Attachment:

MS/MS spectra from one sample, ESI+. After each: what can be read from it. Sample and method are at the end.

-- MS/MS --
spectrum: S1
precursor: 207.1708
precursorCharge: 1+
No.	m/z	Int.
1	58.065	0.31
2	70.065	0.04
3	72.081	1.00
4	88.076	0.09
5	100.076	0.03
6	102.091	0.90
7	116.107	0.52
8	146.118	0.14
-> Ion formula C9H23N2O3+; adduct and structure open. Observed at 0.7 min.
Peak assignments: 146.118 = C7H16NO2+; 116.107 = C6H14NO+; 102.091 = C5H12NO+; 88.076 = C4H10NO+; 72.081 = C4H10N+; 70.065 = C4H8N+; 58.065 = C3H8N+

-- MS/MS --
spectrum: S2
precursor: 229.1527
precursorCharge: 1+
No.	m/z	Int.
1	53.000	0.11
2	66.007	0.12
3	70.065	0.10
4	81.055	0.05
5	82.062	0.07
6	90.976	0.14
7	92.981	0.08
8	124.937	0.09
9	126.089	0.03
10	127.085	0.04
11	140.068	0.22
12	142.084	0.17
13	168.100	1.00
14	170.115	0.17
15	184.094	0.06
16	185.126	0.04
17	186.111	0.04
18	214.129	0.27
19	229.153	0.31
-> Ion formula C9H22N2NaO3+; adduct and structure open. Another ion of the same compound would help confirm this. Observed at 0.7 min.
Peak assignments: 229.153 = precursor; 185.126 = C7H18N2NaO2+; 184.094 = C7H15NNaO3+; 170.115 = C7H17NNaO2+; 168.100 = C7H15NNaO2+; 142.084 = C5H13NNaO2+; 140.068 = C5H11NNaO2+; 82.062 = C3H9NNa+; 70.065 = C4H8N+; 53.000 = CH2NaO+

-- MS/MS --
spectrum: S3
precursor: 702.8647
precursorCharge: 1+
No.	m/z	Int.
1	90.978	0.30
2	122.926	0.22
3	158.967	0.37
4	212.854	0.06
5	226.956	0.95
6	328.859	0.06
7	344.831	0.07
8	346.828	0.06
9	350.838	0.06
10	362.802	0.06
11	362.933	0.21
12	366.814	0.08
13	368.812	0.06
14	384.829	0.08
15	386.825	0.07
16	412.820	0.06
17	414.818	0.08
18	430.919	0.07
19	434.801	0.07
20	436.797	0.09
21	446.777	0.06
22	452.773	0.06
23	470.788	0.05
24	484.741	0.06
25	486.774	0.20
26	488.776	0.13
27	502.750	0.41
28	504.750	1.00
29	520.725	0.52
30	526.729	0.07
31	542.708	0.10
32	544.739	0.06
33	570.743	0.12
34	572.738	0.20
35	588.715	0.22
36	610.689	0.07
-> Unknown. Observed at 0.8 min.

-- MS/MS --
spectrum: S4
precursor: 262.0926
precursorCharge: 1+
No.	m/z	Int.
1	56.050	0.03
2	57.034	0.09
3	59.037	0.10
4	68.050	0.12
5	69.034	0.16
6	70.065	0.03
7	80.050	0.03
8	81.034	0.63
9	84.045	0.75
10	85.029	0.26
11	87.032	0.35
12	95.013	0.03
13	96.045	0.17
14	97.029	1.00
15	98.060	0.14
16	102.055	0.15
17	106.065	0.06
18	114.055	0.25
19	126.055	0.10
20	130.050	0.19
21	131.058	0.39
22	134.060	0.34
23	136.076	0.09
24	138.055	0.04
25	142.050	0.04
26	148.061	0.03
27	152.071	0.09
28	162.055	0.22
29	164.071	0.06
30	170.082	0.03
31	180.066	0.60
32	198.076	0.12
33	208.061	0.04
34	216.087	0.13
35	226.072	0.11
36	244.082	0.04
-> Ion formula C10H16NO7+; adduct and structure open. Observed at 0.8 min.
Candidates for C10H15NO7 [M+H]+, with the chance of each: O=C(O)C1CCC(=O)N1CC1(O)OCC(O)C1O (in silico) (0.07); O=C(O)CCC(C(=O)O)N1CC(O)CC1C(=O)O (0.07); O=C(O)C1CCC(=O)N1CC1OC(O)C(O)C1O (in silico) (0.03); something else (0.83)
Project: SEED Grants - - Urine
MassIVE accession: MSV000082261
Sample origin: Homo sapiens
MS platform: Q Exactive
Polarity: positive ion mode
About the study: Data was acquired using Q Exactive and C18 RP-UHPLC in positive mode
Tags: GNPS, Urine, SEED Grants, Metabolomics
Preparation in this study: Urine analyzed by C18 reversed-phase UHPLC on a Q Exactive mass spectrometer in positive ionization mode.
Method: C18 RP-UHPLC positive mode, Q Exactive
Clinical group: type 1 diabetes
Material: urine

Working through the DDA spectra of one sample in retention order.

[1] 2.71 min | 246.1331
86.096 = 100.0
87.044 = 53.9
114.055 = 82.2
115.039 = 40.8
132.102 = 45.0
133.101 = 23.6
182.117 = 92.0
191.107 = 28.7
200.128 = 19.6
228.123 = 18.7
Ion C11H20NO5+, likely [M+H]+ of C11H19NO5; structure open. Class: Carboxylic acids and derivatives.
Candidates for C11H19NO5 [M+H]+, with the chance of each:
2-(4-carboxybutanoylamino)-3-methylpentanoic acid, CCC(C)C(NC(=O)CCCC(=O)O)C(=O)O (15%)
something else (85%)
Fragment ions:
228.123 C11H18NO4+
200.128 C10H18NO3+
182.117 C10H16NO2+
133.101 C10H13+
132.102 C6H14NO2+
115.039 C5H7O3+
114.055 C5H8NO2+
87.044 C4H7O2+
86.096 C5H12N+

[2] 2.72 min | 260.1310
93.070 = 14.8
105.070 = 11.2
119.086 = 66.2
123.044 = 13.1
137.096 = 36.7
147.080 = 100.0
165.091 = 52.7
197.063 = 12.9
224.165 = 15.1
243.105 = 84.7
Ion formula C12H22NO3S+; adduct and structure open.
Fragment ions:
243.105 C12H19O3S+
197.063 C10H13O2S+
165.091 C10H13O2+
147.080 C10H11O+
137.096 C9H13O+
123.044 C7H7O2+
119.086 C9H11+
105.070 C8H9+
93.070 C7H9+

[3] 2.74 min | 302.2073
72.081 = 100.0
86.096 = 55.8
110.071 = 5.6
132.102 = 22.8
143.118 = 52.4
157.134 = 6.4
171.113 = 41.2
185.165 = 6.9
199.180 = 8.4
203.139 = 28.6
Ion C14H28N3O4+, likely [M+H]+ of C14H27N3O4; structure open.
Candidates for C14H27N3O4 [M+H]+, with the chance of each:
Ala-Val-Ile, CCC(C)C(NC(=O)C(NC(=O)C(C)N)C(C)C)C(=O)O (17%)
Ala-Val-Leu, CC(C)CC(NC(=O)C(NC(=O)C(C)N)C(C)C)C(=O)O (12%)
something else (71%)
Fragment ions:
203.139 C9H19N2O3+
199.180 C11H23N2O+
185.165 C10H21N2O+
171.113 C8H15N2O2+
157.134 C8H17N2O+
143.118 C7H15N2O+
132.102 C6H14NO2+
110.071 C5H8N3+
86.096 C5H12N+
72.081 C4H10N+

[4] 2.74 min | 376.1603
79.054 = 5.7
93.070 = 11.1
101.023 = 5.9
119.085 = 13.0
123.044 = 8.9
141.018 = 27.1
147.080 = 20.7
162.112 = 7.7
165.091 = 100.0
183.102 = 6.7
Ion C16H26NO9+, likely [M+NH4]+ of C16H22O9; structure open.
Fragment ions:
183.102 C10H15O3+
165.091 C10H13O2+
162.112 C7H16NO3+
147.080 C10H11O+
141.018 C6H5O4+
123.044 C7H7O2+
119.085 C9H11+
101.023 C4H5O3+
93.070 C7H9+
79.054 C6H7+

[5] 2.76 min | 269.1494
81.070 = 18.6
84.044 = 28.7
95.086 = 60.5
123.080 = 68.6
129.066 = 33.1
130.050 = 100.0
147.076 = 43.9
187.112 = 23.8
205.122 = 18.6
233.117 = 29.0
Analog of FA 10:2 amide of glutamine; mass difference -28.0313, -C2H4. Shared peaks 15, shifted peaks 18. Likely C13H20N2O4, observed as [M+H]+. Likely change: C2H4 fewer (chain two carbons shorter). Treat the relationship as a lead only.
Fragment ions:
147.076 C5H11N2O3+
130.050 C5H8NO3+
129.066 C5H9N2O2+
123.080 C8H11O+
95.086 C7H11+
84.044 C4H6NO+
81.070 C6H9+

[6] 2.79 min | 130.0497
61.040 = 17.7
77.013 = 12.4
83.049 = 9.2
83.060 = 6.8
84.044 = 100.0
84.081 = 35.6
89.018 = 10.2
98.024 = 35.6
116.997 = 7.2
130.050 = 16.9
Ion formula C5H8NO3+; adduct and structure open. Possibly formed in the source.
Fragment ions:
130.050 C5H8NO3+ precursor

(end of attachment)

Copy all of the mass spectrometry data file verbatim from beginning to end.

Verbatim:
MS/MS spectra from one sample, ESI+. After each: what can be read from it. Sample and method are at the end.

-- MS/MS --
spectrum: S1
precursor: 207.1708
precursorCharge: 1+
No.	m/z	Int.
1	58.065	0.31
2	70.065	0.04
3	72.081	1.00
4	88.076	0.09
5	100.076	0.03
6	102.091	0.90
7	116.107	0.52
8	146.118	0.14
-> Ion formula C9H23N2O3+; adduct and structure open. Observed at 0.7 min.
Peak assignments: 146.118 = C7H16NO2+; 116.107 = C6H14NO+; 102.091 = C5H12NO+; 88.076 = C4H10NO+; 72.081 = C4H10N+; 70.065 = C4H8N+; 58.065 = C3H8N+

-- MS/MS --
spectrum: S2
precursor: 229.1527
precursorCharge: 1+
No.	m/z	Int.
1	53.000	0.11
2	66.007	0.12
3	70.065	0.10
4	81.055	0.05
5	82.062	0.07
6	90.976	0.14
7	92.981	0.08
8	124.937	0.09
9	126.089	0.03
10	127.085	0.04
11	140.068	0.22
12	142.084	0.17
13	168.100	1.00
14	170.115	0.17
15	184.094	0.06
16	185.126	0.04
17	186.111	0.04
18	214.129	0.27
19	229.153	0.31
-> Ion formula C9H22N2NaO3+; adduct and structure open. Another ion of the same compound would help confirm this. Observed at 0.7 min.
Peak assignments: 229.153 = precursor; 185.126 = C7H18N2NaO2+; 184.094 = C7H15NNaO3+; 170.115 = C7H17NNaO2+; 168.100 = C7H15NNaO2+; 142.084 = C5H13NNaO2+; 140.068 = C5H11NNaO2+; 82.062 = C3H9NNa+; 70.065 = C4H8N+; 53.000 = CH2NaO+

-- MS/MS --
spectrum: S3
precursor: 702.8647
precursorCharge: 1+
No.	m/z	Int.
1	90.978	0.30
2	122.926	0.22
3	158.967	0.37
4	212.854	0.06
5	226.956	0.95
6	328.859	0.06
7	344.831	0.07
8	346.828	0.06
9	350.838	0.06
10	362.802	0.06
11	362.933	0.21
12	366.814	0.08
13	368.812	0.06
14	384.829	0.08
15	386.825	0.07
16	412.820	0.06
17	414.818	0.08
18	430.919	0.07
19	434.801	0.07
20	436.797	0.09
21	446.777	0.06
22	452.773	0.06
23	470.788	0.05
24	484.741	0.06
25	486.774	0.20
26	488.776	0.13
27	502.750	0.41
28	504.750	1.00
29	520.725	0.52
30	526.729	0.07
31	542.708	0.10
32	544.739	0.06
33	570.743	0.12
34	572.738	0.20
35	588.715	0.22
36	610.689	0.07
-> Unknown. Observed at 0.8 min.

-- MS/MS --
spectrum: S4
precursor: 262.0926
precursorCharge: 1+
No.	m/z	Int.
1	56.050	0.03
2	57.034	0.09
3	59.037	0.10
4	68.050	0.12
5	69.034	0.16
6	70.065	0.03
7	80.050	0.03
8	81.034	0.63
9	84.045	0.75
10	85.029	0.26
11	87.032	0.35
12	95.013	0.03
13	96.045	0.17
14	97.029	1.00
15	98.060	0.14
16	102.055	0.15
17	106.065	0.06
18	114.055	0.25
19	126.055	0.10
20	130.050	0.19
21	131.058	0.39
22	134.060	0.34
23	136.076	0.09
24	138.055	0.04
25	142.050	0.04
26	148.061	0.03
27	152.071	0.09
28	162.055	0.22
29	164.071	0.06
30	170.082	0.03
31	180.066	0.60
32	198.076	0.12
33	208.061	0.04
34	216.087	0.13
35	226.072	0.11
36	244.082	0.04
-> Ion formula C10H16NO7+; adduct and structure open. Observed at 0.8 min.
Candidates for C10H15NO7 [M+H]+, with the chance of each: O=C(O)C1CCC(=O)N1CC1(O)OCC(O)C1O (in silico) (0.07); O=C(O)CCC(C(=O)O)N1CC(O)CC1C(=O)O (0.07); O=C(O)C1CCC(=O)N1CC1OC(O)C(O)C1O (in silico) (0.03); something else (0.83)
Project: SEED Grants - - Urine
MassIVE accession: MSV000082261
Sample origin: Homo sapiens
MS platform: Q Exactive
Polarity: positive ion mode
About the study: Data was acquired using Q Exactive and C18 RP-UHPLC in positive mode
Tags: GNPS, Urine, SEED Grants, Metabolomics
Preparation in this study: Urine analyzed by C18 reversed-phase UHPLC on a Q Exactive mass spectrometer in positive ionization mode.
Method: C18 RP-UHPLC positive mode, Q Exactive
Clinical group: type 1 diabetes
Material: urine

Working through the DDA spectra of one sample in retention order.

[1] 2.71 min | 246.1331
86.096 = 100.0
87.044 = 53.9
114.055 = 82.2
115.039 = 40.8
132.102 = 45.0
133.101 = 23.6
182.117 = 92.0
191.107 = 28.7
200.128 = 19.6
228.123 = 18.7
Ion C11H20NO5+, likely [M+H]+ of C11H19NO5; structure open. Class: Carboxylic acids and derivatives.
Candidates for C11H19NO5 [M+H]+, with the chance of each:
2-(4-carboxybutanoylamino)-3-methylpentanoic acid, CCC(C)C(NC(=O)CCCC(=O)O)C(=O)O (15%)
something else (85%)
Fragment ions:
228.123 C11H18NO4+
200.128 C10H18NO3+
182.117 C10H16NO2+
133.101 C10H13+
132.102 C6H14NO2+
115.039 C5H7O3+
114.055 C5H8NO2+
87.044 C4H7O2+
86.096 C5H12N+

[2] 2.72 min | 260.1310
93.070 = 14.8
105.070 = 11.2
119.086 = 66.2
123.044 = 13.1
137.096 = 36.7
147.080 = 100.0
165.091 = 52.7
197.063 = 12.9
224.165 = 15.1
243.105 = 84.7
Ion formula C12H22NO3S+; adduct and structure open.
Fragment ions:
243.105 C12H19O3S+
197.063 C10H13O2S+
165.091 C10H13O2+
147.080 C10H11O+
137.096 C9H13O+
123.044 C7H7O2+
119.086 C9H11+
105.070 C8H9+
93.070 C7H9+

[3] 2.74 min | 302.2073
72.081 = 100.0
86.096 = 55.8
110.071 = 5.6
132.102 = 22.8
143.118 = 52.4
157.134 = 6.4
171.113 = 41.2
185.165 = 6.9
199.180 = 8.4
203.139 = 28.6
Ion C14H28N3O4+, likely [M+H]+ of C14H27N3O4; structure open.
Candidates for C14H27N3O4 [M+H]+, with the chance of each:
Ala-Val-Ile, CCC(C)C(NC(=O)C(NC(=O)C(C)N)C(C)C)C(=O)O (17%)
Ala-Val-Leu, CC(C)CC(NC(=O)C(NC(=O)C(C)N)C(C)C)C(=O)O (12%)
something else (71%)
Fragment ions:
203.139 C9H19N2O3+
199.180 C11H23N2O+
185.165 C10H21N2O+
171.113 C8H15N2O2+
157.134 C8H17N2O+
143.118 C7H15N2O+
132.102 C6H14NO2+
110.071 C5H8N3+
86.096 C5H12N+
72.081 C4H10N+

[4] 2.74 min | 376.1603
79.054 = 5.7
93.070 = 11.1
101.023 = 5.9
119.085 = 13.0
123.044 = 8.9
141.018 = 27.1
147.080 = 20.7
162.112 = 7.7
165.091 = 100.0
183.102 = 6.7
Ion C16H26NO9+, likely [M+NH4]+ of C16H22O9; structure open.
Fragment ions:
183.102 C10H15O3+
165.091 C10H13O2+
162.112 C7H16NO3+
147.080 C10H11O+
141.018 C6H5O4+
123.044 C7H7O2+
119.085 C9H11+
101.023 C4H5O3+
93.070 C7H9+
79.054 C6H7+

[5] 2.76 min | 269.1494
81.070 = 18.6
84.044 = 28.7
95.086 = 60.5
123.080 = 68.6
129.066 = 33.1
130.050 = 100.0
147.076 = 43.9
187.112 = 23.8
205.122 = 18.6
233.117 = 29.0
Analog of FA 10:2 amide of glutamine; mass difference -28.0313, -C2H4. Shared peaks 15, shifted peaks 18. Likely C13H20N2O4, observed as [M+H]+. Likely change: C2H4 fewer (chain two carbons shorter). Treat the relationship as a lead only.
Fragment ions:
147.076 C5H11N2O3+
130.050 C5H8NO3+
129.066 C5H9N2O2+
123.080 C8H11O+
95.086 C7H11+
84.044 C4H6NO+
81.070 C6H9+

[6] 2.79 min | 130.0497
61.040 = 17.7
77.013 = 12.4
83.049 = 9.2
83.060 = 6.8
84.044 = 100.0
84.081 = 35.6
89.018 = 10.2
98.024 = 35.6
116.997 = 7.2
130.050 = 16.9
Ion formula C5H8NO3+; adduct and structure open. Possibly formed in the source.
Fragment ions:
130.050 C5H8NO3+ precursor